Railay is known as the “climber’s paradise” and since I’ve never been a rock climber, I didn’t think about stopping there before. But it was one of my favorite places in the south this time, and I wish I’d had more than two nights to hang out. Compared to Phi Phi, the atmosphere was more relaxed and chilled out and the people were much less drunk and disgusting. The evening entertainment at the “Last Bar” was fantastic, mainly thanks to this one guy who probably is the best singer, fire dancer *and* DJ in Thailand. Seriously, it’s a little scary how much he excels in everything he does.
Did I mention he's also fun to look at?
The views are absolutely gorgeous, and I did try rock climbing, which was pretty challenging but also satisfying and exhausting – in a good way.
Easier to stop and smile than to find the next foothold...
If I’d had more time i would have loved to take a sea kayak around the nearby limestone formations. Also, I stayed on Railay East, which was the better (backpacker) side of the peninsula, but I’ve heard that Ton Sai (a short boat ride – or swim – away) has the bamboo bungalows and hippie vibe I’d probably enjoy even more. Maybe next time!
Khao Sok National Park
To top off my stay in the south (and a big part of why I stayed as long as I did) I joined Wicked Diving for an unconventional trip to dive in the lake at Khao Sok National Park. I’d always wanted to see the park, and after wondering what it would be like to diving among submerged trees at the Tonle Sap in Cambodia, I figured it would be an interesting experience. The lake in the park was created artificially 30 years ago, so there are trees and even villages underwater (the villages are too deep for recreational divers to explore).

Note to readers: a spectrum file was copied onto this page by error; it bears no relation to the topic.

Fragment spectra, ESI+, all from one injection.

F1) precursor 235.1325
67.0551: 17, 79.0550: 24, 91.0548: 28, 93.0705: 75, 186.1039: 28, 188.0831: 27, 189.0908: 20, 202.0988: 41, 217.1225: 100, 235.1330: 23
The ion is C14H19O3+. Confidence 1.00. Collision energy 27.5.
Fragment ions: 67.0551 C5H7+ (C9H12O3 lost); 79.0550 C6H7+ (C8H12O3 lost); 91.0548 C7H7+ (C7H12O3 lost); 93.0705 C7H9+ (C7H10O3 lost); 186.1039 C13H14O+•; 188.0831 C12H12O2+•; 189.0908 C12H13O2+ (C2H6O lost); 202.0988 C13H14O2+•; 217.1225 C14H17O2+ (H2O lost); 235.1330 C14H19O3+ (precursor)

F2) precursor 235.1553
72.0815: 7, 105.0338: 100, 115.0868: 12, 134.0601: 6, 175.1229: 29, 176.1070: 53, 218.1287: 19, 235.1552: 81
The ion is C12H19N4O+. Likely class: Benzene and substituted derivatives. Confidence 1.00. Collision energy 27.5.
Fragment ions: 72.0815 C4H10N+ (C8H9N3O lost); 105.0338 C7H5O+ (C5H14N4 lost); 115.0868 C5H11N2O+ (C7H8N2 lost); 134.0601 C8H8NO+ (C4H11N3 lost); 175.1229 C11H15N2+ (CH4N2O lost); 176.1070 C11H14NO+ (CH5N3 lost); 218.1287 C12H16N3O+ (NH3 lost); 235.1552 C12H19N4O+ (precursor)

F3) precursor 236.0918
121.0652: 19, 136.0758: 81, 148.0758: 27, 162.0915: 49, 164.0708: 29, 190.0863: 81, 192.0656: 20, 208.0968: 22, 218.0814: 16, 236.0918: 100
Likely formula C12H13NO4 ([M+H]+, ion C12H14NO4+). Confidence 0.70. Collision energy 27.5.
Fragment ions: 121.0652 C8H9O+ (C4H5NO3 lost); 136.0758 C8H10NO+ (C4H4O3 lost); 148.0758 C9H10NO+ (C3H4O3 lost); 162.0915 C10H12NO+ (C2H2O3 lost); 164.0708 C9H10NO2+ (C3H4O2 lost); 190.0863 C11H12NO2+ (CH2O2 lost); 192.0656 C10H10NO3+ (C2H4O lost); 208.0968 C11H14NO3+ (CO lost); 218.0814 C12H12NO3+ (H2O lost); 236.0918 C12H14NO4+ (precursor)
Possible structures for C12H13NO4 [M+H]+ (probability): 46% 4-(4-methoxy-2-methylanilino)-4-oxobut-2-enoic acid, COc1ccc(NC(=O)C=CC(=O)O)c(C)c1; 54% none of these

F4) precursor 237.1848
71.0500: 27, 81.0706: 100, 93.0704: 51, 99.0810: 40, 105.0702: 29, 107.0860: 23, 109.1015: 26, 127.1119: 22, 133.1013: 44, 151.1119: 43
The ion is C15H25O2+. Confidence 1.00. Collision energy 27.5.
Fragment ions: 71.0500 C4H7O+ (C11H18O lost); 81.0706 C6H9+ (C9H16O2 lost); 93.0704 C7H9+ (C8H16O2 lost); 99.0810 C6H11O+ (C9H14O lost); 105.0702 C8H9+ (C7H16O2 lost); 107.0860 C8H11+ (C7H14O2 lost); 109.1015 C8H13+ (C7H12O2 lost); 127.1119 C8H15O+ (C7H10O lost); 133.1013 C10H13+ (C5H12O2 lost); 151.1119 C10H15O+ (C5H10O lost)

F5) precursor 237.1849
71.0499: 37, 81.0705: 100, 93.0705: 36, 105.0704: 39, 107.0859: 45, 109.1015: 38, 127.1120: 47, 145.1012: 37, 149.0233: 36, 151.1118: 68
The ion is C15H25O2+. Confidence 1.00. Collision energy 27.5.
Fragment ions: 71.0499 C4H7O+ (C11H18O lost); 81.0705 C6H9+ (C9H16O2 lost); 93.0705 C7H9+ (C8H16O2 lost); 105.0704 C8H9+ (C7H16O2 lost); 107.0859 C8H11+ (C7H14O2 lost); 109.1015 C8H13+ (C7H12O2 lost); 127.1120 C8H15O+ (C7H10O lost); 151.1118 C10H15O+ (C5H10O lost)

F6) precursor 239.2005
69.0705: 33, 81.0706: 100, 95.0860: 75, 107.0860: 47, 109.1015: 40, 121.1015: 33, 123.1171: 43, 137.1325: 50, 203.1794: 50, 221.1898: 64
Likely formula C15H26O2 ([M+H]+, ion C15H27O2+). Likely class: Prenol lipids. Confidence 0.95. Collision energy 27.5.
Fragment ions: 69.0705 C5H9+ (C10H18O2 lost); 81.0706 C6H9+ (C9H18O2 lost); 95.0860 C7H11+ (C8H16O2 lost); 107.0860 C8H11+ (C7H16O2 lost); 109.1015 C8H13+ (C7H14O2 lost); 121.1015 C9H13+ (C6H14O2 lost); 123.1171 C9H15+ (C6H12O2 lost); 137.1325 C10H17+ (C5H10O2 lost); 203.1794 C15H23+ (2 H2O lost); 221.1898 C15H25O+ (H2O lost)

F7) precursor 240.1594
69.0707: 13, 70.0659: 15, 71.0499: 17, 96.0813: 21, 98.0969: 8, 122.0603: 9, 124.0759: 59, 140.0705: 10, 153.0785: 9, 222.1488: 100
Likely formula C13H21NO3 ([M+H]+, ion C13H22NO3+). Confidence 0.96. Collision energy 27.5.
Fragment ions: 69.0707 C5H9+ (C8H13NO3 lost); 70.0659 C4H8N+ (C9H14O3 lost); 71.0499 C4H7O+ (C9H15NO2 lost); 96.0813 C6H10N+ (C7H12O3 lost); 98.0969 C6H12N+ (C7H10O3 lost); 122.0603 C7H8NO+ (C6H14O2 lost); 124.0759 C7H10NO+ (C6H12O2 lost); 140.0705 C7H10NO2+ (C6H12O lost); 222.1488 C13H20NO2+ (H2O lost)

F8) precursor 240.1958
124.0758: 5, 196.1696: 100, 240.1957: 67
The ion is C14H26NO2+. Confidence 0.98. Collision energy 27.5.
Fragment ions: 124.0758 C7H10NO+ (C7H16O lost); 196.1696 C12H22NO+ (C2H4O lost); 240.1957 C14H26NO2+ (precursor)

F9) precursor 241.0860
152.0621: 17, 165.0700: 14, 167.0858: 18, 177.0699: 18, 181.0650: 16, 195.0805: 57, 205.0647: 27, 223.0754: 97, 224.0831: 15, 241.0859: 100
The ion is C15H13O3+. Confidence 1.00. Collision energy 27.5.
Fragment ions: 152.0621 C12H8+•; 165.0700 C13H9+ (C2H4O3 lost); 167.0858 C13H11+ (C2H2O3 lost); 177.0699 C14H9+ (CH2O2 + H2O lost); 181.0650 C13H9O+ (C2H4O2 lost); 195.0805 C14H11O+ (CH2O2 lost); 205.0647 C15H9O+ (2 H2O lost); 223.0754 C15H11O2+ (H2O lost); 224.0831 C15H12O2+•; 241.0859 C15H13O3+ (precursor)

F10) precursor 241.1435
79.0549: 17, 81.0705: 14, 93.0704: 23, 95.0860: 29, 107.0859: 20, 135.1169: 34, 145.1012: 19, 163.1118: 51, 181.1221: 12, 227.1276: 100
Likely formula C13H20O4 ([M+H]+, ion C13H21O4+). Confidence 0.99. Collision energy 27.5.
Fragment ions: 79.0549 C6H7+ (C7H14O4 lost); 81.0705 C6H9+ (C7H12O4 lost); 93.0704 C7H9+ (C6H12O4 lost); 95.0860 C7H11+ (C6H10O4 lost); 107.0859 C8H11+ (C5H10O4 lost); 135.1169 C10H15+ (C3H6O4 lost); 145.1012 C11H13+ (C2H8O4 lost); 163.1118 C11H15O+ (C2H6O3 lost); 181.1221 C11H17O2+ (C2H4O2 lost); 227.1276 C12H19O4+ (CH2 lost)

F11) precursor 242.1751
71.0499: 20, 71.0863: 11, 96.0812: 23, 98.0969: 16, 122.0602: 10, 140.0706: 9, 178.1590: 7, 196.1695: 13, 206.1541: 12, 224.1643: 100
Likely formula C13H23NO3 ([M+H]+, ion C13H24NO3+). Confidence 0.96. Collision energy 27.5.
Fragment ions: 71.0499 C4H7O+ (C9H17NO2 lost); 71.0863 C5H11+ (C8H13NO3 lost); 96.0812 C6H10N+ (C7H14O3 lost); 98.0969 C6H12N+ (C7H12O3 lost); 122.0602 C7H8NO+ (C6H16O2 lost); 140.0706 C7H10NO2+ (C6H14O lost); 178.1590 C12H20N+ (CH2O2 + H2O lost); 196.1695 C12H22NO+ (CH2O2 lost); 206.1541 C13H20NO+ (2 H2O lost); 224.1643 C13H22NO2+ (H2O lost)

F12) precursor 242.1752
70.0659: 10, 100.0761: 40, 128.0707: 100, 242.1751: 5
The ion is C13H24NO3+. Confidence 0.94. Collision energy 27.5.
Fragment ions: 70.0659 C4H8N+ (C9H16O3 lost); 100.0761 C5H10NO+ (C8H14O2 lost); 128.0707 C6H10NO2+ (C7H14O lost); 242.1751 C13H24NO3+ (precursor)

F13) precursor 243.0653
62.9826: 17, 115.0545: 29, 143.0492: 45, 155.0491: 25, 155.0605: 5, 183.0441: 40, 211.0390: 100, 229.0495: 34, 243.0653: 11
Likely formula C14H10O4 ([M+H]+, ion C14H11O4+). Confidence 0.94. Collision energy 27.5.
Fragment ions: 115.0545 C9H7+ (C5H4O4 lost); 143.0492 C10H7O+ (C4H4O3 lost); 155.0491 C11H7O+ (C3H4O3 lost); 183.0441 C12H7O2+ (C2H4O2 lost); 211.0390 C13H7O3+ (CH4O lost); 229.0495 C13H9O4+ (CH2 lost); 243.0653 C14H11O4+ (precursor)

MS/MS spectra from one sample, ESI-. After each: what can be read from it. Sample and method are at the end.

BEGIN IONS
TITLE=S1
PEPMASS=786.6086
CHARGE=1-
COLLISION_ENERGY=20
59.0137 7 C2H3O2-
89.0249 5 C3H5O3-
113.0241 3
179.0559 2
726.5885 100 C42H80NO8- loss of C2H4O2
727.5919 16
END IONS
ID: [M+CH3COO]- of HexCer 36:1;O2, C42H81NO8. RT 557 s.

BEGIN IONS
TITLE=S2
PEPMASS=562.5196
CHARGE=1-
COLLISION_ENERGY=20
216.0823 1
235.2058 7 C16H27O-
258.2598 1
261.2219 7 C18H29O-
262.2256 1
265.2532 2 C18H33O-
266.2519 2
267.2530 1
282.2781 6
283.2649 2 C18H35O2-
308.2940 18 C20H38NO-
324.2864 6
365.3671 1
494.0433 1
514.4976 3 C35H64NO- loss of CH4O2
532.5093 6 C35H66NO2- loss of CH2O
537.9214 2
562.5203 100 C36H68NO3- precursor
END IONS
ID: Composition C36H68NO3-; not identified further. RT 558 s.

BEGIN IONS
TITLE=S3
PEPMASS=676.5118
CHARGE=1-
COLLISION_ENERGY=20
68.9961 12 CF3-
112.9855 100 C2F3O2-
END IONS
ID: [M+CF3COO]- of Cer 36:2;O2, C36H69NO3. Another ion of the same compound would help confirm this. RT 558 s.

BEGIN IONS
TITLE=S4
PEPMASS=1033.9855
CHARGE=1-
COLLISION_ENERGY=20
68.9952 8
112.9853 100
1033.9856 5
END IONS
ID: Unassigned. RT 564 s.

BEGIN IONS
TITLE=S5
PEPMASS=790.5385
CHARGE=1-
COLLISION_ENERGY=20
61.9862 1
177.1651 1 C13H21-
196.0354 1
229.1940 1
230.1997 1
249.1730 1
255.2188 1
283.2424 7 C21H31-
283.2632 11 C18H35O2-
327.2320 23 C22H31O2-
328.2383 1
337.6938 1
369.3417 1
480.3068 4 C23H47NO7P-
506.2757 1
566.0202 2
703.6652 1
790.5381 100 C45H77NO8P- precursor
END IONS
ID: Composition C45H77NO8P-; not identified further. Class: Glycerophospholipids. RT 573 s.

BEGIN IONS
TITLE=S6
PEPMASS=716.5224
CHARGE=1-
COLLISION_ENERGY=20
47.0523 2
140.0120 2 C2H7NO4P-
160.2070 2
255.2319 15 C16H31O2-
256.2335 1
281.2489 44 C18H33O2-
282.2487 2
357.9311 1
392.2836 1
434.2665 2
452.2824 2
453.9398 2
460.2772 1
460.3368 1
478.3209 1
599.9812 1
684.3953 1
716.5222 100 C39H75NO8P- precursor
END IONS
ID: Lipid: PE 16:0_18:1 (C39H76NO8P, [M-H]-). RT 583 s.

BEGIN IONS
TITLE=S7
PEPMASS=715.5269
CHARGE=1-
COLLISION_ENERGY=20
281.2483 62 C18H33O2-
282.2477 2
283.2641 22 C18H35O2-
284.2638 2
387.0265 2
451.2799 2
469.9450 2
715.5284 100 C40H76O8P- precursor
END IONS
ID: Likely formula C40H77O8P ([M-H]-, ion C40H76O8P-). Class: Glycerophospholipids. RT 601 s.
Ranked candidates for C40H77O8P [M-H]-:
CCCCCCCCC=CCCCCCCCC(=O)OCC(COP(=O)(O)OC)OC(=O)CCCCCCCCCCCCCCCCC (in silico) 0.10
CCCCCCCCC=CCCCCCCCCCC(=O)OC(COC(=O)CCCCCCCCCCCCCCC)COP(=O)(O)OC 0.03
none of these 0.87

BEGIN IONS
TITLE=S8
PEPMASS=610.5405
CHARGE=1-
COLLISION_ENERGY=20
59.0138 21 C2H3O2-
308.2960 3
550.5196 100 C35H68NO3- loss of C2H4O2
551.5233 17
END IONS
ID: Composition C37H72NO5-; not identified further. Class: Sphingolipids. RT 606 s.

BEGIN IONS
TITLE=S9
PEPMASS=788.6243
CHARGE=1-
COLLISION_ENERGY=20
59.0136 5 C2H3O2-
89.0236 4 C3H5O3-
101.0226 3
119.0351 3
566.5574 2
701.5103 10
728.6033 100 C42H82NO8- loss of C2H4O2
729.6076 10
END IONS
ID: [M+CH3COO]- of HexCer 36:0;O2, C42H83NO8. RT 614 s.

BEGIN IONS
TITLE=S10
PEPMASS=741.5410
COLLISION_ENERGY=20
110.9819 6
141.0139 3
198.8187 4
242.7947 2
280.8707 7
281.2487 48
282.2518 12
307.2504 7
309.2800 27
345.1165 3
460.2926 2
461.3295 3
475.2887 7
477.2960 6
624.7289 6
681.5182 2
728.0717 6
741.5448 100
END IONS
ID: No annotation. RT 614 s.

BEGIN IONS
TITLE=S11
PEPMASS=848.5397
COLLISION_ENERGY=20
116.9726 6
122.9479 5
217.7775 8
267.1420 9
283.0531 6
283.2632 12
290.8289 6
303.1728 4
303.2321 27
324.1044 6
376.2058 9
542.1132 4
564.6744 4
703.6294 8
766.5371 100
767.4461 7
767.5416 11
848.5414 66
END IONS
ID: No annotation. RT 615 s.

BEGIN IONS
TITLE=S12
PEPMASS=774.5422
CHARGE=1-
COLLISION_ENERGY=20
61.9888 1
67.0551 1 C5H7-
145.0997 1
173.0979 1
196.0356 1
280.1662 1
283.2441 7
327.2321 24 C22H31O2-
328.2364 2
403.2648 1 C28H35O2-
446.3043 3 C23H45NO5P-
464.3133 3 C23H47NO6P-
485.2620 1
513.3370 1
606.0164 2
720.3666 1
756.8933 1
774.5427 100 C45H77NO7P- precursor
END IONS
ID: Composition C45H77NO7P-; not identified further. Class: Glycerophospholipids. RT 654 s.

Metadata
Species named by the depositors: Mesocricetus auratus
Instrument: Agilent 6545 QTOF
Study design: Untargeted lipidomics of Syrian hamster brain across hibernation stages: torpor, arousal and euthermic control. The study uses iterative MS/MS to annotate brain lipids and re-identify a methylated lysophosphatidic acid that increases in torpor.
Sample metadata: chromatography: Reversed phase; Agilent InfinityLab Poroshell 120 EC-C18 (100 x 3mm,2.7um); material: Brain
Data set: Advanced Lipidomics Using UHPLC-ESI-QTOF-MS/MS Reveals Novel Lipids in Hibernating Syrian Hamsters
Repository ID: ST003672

The scenery was even more beautiful than I expected – rock formations similar to the ones at Railay and Phi Phi, surrounding a clear lake. Riding on a bamboo raft or a kayak on the still water was amazingly serene. We stayed in floating bungalows right on the water that creaked and moved as people walked on the attached boardwalks.
Diving was interesting – definitely different from what I’m used to. I learned I don’t need much extra weight at all when diving in fresh water. We saw underwater continuations of the limestone formations we could see above water, cave entrances, trees that would seemingly appear out of nowhere through the green foggy water, and a bunch of friendly (or blind enough to seem friendly) catfish. At one point, I lost the other divers for a minute and it was pretty spooky to be surrounded by dead trees and green light with nobody else in sight (turned out they were just above me, the only place I forgot to look).
Aside from diving, we got to check out the Coral Cave, named for its formations that look a lot like coral – almost like diving, but without the water! On the way, we hiked for 30 minutes on a somewhat muddy path through the jungle, and I managed to get the goriest leech bite to date (once I finally had forgotten to worry about them). At this point, it barely fazed me when I looked down to see what I thought was sticky mud in my croc was actually blood…!
Anyway, the park was a beautiful setting and somewhere I’d definitely return for more time if I was with the right company. It’s not a place to meet new people, but the plus side is that it’s far from overrun with tourists. It’s also as popular (maybe even more so) among Thai visitors, giving it a different vibe than most destinations in southern Thailand.
So, that’s all I’m going to write about the south of Thailand for quite a while, hopefully. Now, will I ever write a post under 1500 words again?